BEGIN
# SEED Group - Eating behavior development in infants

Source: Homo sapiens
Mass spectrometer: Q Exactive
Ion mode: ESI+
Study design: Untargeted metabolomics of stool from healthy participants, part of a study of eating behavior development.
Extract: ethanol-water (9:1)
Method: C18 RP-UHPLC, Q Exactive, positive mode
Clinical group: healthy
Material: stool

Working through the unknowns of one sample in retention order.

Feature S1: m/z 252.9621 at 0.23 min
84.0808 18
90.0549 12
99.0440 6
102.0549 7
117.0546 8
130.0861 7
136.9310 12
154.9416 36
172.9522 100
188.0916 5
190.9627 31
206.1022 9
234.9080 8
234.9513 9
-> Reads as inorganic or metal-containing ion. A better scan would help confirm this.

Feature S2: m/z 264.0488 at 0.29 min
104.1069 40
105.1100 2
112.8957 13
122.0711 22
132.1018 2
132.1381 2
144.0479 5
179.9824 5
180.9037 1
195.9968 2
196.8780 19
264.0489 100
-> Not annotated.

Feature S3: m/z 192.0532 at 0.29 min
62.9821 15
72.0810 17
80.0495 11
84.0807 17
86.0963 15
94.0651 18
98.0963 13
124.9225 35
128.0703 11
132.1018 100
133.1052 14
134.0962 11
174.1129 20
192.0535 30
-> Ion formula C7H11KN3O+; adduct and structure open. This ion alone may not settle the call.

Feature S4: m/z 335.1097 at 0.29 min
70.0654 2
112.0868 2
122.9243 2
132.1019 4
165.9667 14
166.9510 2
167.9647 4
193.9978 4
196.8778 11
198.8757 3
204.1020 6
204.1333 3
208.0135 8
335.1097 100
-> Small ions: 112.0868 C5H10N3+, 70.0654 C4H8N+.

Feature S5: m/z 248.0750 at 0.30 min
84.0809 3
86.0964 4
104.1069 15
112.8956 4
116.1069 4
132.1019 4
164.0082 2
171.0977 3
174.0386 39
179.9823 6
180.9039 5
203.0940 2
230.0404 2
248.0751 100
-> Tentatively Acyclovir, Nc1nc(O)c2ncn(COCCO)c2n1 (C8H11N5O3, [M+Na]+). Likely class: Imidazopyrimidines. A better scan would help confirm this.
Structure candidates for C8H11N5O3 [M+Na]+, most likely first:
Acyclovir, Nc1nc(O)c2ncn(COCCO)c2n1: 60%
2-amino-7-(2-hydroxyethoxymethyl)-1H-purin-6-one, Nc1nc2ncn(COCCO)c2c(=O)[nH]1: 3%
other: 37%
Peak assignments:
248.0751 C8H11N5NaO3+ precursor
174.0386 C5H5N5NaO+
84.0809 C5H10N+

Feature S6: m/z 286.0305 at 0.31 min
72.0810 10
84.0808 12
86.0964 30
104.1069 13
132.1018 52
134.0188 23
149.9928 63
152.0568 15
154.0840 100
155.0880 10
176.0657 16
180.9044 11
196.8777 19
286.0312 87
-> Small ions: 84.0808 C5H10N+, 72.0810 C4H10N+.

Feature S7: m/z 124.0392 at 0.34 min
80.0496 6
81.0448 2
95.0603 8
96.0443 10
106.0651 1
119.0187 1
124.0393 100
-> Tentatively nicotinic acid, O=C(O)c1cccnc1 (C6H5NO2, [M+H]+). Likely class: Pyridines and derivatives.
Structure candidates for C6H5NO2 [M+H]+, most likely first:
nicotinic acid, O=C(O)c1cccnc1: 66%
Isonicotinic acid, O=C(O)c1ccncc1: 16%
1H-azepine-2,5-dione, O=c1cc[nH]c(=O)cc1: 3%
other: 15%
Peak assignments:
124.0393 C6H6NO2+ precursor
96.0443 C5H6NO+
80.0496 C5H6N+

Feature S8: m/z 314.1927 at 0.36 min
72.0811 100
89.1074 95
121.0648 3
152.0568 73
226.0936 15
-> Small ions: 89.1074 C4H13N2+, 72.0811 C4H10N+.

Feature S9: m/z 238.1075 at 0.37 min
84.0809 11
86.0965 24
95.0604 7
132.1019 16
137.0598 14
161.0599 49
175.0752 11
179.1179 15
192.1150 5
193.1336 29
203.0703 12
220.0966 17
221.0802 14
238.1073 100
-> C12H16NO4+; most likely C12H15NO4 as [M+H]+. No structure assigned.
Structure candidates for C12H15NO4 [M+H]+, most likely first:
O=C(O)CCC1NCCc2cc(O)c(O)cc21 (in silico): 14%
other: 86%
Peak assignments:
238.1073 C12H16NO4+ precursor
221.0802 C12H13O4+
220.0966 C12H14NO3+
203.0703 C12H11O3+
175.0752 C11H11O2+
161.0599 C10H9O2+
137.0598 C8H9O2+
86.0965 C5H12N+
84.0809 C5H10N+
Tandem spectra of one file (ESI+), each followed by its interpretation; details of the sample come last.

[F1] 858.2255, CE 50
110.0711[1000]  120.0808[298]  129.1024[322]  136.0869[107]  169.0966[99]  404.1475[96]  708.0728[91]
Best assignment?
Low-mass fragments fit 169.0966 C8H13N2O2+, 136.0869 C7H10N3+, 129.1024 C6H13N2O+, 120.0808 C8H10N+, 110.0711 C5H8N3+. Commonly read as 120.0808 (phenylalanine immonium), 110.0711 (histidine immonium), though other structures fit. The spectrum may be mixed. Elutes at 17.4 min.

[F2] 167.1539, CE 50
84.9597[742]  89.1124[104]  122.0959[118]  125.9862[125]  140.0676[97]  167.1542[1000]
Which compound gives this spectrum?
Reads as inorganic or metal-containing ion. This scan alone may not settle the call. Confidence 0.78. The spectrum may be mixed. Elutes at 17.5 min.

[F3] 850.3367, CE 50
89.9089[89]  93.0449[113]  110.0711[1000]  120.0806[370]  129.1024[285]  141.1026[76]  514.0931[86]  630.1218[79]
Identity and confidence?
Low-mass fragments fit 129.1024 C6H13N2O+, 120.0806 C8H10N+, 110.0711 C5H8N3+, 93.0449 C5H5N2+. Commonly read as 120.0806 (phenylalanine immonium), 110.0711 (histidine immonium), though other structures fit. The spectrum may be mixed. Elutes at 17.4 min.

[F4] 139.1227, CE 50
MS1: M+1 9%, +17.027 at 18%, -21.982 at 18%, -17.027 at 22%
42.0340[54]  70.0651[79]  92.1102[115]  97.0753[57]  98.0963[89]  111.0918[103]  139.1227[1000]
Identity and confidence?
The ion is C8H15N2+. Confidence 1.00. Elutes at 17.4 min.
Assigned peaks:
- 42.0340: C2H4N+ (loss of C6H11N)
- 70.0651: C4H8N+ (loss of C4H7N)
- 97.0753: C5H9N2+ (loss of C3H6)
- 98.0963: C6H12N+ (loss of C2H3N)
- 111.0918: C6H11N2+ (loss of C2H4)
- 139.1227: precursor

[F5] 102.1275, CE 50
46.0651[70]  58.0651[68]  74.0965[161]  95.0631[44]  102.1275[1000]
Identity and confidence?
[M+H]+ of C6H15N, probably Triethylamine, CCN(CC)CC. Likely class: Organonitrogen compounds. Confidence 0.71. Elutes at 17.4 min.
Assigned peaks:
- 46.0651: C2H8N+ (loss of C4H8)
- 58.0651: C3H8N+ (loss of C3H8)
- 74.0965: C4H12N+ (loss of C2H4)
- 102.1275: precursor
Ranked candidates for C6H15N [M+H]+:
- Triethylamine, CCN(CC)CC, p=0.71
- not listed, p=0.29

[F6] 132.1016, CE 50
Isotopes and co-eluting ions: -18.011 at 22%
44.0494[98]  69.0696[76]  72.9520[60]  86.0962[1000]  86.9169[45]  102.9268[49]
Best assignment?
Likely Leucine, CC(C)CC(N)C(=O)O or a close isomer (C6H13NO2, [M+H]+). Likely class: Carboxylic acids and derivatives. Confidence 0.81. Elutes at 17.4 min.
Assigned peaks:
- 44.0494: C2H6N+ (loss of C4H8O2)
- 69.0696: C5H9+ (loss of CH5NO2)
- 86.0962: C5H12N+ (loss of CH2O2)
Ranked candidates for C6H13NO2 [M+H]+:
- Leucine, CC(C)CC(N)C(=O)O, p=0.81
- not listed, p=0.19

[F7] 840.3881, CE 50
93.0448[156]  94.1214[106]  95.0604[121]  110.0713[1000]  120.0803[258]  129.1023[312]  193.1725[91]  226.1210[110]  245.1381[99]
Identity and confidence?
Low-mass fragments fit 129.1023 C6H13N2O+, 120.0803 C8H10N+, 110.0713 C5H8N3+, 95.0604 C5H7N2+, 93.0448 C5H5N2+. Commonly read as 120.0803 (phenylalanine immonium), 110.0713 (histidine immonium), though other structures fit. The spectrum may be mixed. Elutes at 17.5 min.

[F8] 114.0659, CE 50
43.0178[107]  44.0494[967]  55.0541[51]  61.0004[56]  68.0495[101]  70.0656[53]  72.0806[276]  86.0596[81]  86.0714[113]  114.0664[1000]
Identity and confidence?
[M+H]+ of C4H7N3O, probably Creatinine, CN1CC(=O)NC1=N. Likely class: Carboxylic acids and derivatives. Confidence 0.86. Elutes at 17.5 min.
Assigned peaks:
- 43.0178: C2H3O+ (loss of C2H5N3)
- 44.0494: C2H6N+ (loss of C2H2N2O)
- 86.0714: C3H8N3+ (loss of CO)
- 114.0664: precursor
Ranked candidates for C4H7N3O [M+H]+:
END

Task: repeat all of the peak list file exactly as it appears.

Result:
# SEED Group - Eating behavior development in infants

Source: Homo sapiens
Mass spectrometer: Q Exactive
Ion mode: ESI+
Study design: Untargeted metabolomics of stool from healthy participants, part of a study of eating behavior development.
Extract: ethanol-water (9:1)
Method: C18 RP-UHPLC, Q Exactive, positive mode
Clinical group: healthy
Material: stool

Working through the unknowns of one sample in retention order.

Feature S1: m/z 252.9621 at 0.23 min
84.0808 18
90.0549 12
99.0440 6
102.0549 7
117.0546 8
130.0861 7
136.9310 12
154.9416 36
172.9522 100
188.0916 5
190.9627 31
206.1022 9
234.9080 8
234.9513 9
-> Reads as inorganic or metal-containing ion. A better scan would help confirm this.

Feature S2: m/z 264.0488 at 0.29 min
104.1069 40
105.1100 2
112.8957 13
122.0711 22
132.1018 2
132.1381 2
144.0479 5
179.9824 5
180.9037 1
195.9968 2
196.8780 19
264.0489 100
-> Not annotated.

Feature S3: m/z 192.0532 at 0.29 min
62.9821 15
72.0810 17
80.0495 11
84.0807 17
86.0963 15
94.0651 18
98.0963 13
124.9225 35
128.0703 11
132.1018 100
133.1052 14
134.0962 11
174.1129 20
192.0535 30
-> Ion formula C7H11KN3O+; adduct and structure open. This ion alone may not settle the call.

Feature S4: m/z 335.1097 at 0.29 min
70.0654 2
112.0868 2
122.9243 2
132.1019 4
165.9667 14
166.9510 2
167.9647 4
193.9978 4
196.8778 11
198.8757 3
204.1020 6
204.1333 3
208.0135 8
335.1097 100
-> Small ions: 112.0868 C5H10N3+, 70.0654 C4H8N+.

Feature S5: m/z 248.0750 at 0.30 min
84.0809 3
86.0964 4
104.1069 15
112.8956 4
116.1069 4
132.1019 4
164.0082 2
171.0977 3
174.0386 39
179.9823 6
180.9039 5
203.0940 2
230.0404 2
248.0751 100
-> Tentatively Acyclovir, Nc1nc(O)c2ncn(COCCO)c2n1 (C8H11N5O3, [M+Na]+). Likely class: Imidazopyrimidines. A better scan would help confirm this.
Structure candidates for C8H11N5O3 [M+Na]+, most likely first:
Acyclovir, Nc1nc(O)c2ncn(COCCO)c2n1: 60%
2-amino-7-(2-hydroxyethoxymethyl)-1H-purin-6-one, Nc1nc2ncn(COCCO)c2c(=O)[nH]1: 3%
other: 37%
Peak assignments:
248.0751 C8H11N5NaO3+ precursor
174.0386 C5H5N5NaO+
84.0809 C5H10N+

Feature S6: m/z 286.0305 at 0.31 min
72.0810 10
84.0808 12
86.0964 30
104.1069 13
132.1018 52
134.0188 23
149.9928 63
152.0568 15
154.0840 100
155.0880 10
176.0657 16
180.9044 11
196.8777 19
286.0312 87
-> Small ions: 84.0808 C5H10N+, 72.0810 C4H10N+.

Feature S7: m/z 124.0392 at 0.34 min
80.0496 6
81.0448 2
95.0603 8
96.0443 10
106.0651 1
119.0187 1
124.0393 100
-> Tentatively nicotinic acid, O=C(O)c1cccnc1 (C6H5NO2, [M+H]+). Likely class: Pyridines and derivatives.
Structure candidates for C6H5NO2 [M+H]+, most likely first:
nicotinic acid, O=C(O)c1cccnc1: 66%
Isonicotinic acid, O=C(O)c1ccncc1: 16%
1H-azepine-2,5-dione, O=c1cc[nH]c(=O)cc1: 3%
other: 15%
Peak assignments:
124.0393 C6H6NO2+ precursor
96.0443 C5H6NO+
80.0496 C5H6N+

Feature S8: m/z 314.1927 at 0.36 min
72.0811 100
89.1074 95
121.0648 3
152.0568 73
226.0936 15
-> Small ions: 89.1074 C4H13N2+, 72.0811 C4H10N+.

Feature S9: m/z 238.1075 at 0.37 min
84.0809 11
86.0965 24
95.0604 7
132.1019 16
137.0598 14
161.0599 49
175.0752 11
179.1179 15
192.1150 5
193.1336 29
203.0703 12
220.0966 17
221.0802 14
238.1073 100
-> C12H16NO4+; most likely C12H15NO4 as [M+H]+. No structure assigned.
Structure candidates for C12H15NO4 [M+H]+, most likely first:
O=C(O)CCC1NCCc2cc(O)c(O)cc21 (in silico): 14%
other: 86%
Peak assignments:
238.1073 C12H16NO4+ precursor
221.0802 C12H13O4+
220.0966 C12H14NO3+
203.0703 C12H11O3+
175.0752 C11H11O2+
161.0599 C10H9O2+
137.0598 C8H9O2+
86.0965 C5H12N+
84.0809 C5H10N+
Tandem spectra of one file (ESI+), each followed by its interpretation; details of the sample come last.

[F1] 858.2255, CE 50
110.0711[1000]  120.0808[298]  129.1024[322]  136.0869[107]  169.0966[99]  404.1475[96]  708.0728[91]
Best assignment?
Low-mass fragments fit 169.0966 C8H13N2O2+, 136.0869 C7H10N3+, 129.1024 C6H13N2O+, 120.0808 C8H10N+, 110.0711 C5H8N3+. Commonly read as 120.0808 (phenylalanine immonium), 110.0711 (histidine immonium), though other structures fit. The spectrum may be mixed. Elutes at 17.4 min.

[F2] 167.1539, CE 50
84.9597[742]  89.1124[104]  122.0959[118]  125.9862[125]  140.0676[97]  167.1542[1000]
Which compound gives this spectrum?
Reads as inorganic or metal-containing ion. This scan alone may not settle the call. Confidence 0.78. The spectrum may be mixed. Elutes at 17.5 min.

[F3] 850.3367, CE 50
89.9089[89]  93.0449[113]  110.0711[1000]  120.0806[370]  129.1024[285]  141.1026[76]  514.0931[86]  630.1218[79]
Identity and confidence?
Low-mass fragments fit 129.1024 C6H13N2O+, 120.0806 C8H10N+, 110.0711 C5H8N3+, 93.0449 C5H5N2+. Commonly read as 120.0806 (phenylalanine immonium), 110.0711 (histidine immonium), though other structures fit. The spectrum may be mixed. Elutes at 17.4 min.

[F4] 139.1227, CE 50
MS1: M+1 9%, +17.027 at 18%, -21.982 at 18%, -17.027 at 22%
42.0340[54]  70.0651[79]  92.1102[115]  97.0753[57]  98.0963[89]  111.0918[103]  139.1227[1000]
Identity and confidence?
The ion is C8H15N2+. Confidence 1.00. Elutes at 17.4 min.
Assigned peaks:
- 42.0340: C2H4N+ (loss of C6H11N)
- 70.0651: C4H8N+ (loss of C4H7N)
- 97.0753: C5H9N2+ (loss of C3H6)
- 98.0963: C6H12N+ (loss of C2H3N)
- 111.0918: C6H11N2+ (loss of C2H4)
- 139.1227: precursor

[F5] 102.1275, CE 50
46.0651[70]  58.0651[68]  74.0965[161]  95.0631[44]  102.1275[1000]
Identity and confidence?
[M+H]+ of C6H15N, probably Triethylamine, CCN(CC)CC. Likely class: Organonitrogen compounds. Confidence 0.71. Elutes at 17.4 min.
Assigned peaks:
- 46.0651: C2H8N+ (loss of C4H8)
- 58.0651: C3H8N+ (loss of C3H8)
- 74.0965: C4H12N+ (loss of C2H4)
- 102.1275: precursor
Ranked candidates for C6H15N [M+H]+:
- Triethylamine, CCN(CC)CC, p=0.71
- not listed, p=0.29

[F6] 132.1016, CE 50
Isotopes and co-eluting ions: -18.011 at 22%
44.0494[98]  69.0696[76]  72.9520[60]  86.0962[1000]  86.9169[45]  102.9268[49]
Best assignment?
Likely Leucine, CC(C)CC(N)C(=O)O or a close isomer (C6H13NO2, [M+H]+). Likely class: Carboxylic acids and derivatives. Confidence 0.81. Elutes at 17.4 min.
Assigned peaks:
- 44.0494: C2H6N+ (loss of C4H8O2)
- 69.0696: C5H9+ (loss of CH5NO2)
- 86.0962: C5H12N+ (loss of CH2O2)
Ranked candidates for C6H13NO2 [M+H]+:
- Leucine, CC(C)CC(N)C(=O)O, p=0.81
- not listed, p=0.19

[F7] 840.3881, CE 50
93.0448[156]  94.1214[106]  95.0604[121]  110.0713[1000]  120.0803[258]  129.1023[312]  193.1725[91]  226.1210[110]  245.1381[99]
Identity and confidence?
Low-mass fragments fit 129.1023 C6H13N2O+, 120.0803 C8H10N+, 110.0713 C5H8N3+, 95.0604 C5H7N2+, 93.0448 C5H5N2+. Commonly read as 120.0803 (phenylalanine immonium), 110.0713 (histidine immonium), though other structures fit. The spectrum may be mixed. Elutes at 17.5 min.

[F8] 114.0659, CE 50
43.0178[107]  44.0494[967]  55.0541[51]  61.0004[56]  68.0495[101]  70.0656[53]  72.0806[276]  86.0596[81]  86.0714[113]  114.0664[1000]
Identity and confidence?
[M+H]+ of C4H7N3O, probably Creatinine, CN1CC(=O)NC1=N. Likely class: Carboxylic acids and derivatives. Confidence 0.86. Elutes at 17.5 min.
Assigned peaks:
- 43.0178: C2H3O+ (loss of C2H5N3)
- 44.0494: C2H6N+ (loss of C2H2N2O)
- 86.0714: C3H8N3+ (loss of CO)
- 114.0664: precursor
Ranked candidates for C4H7N3O [M+H]+: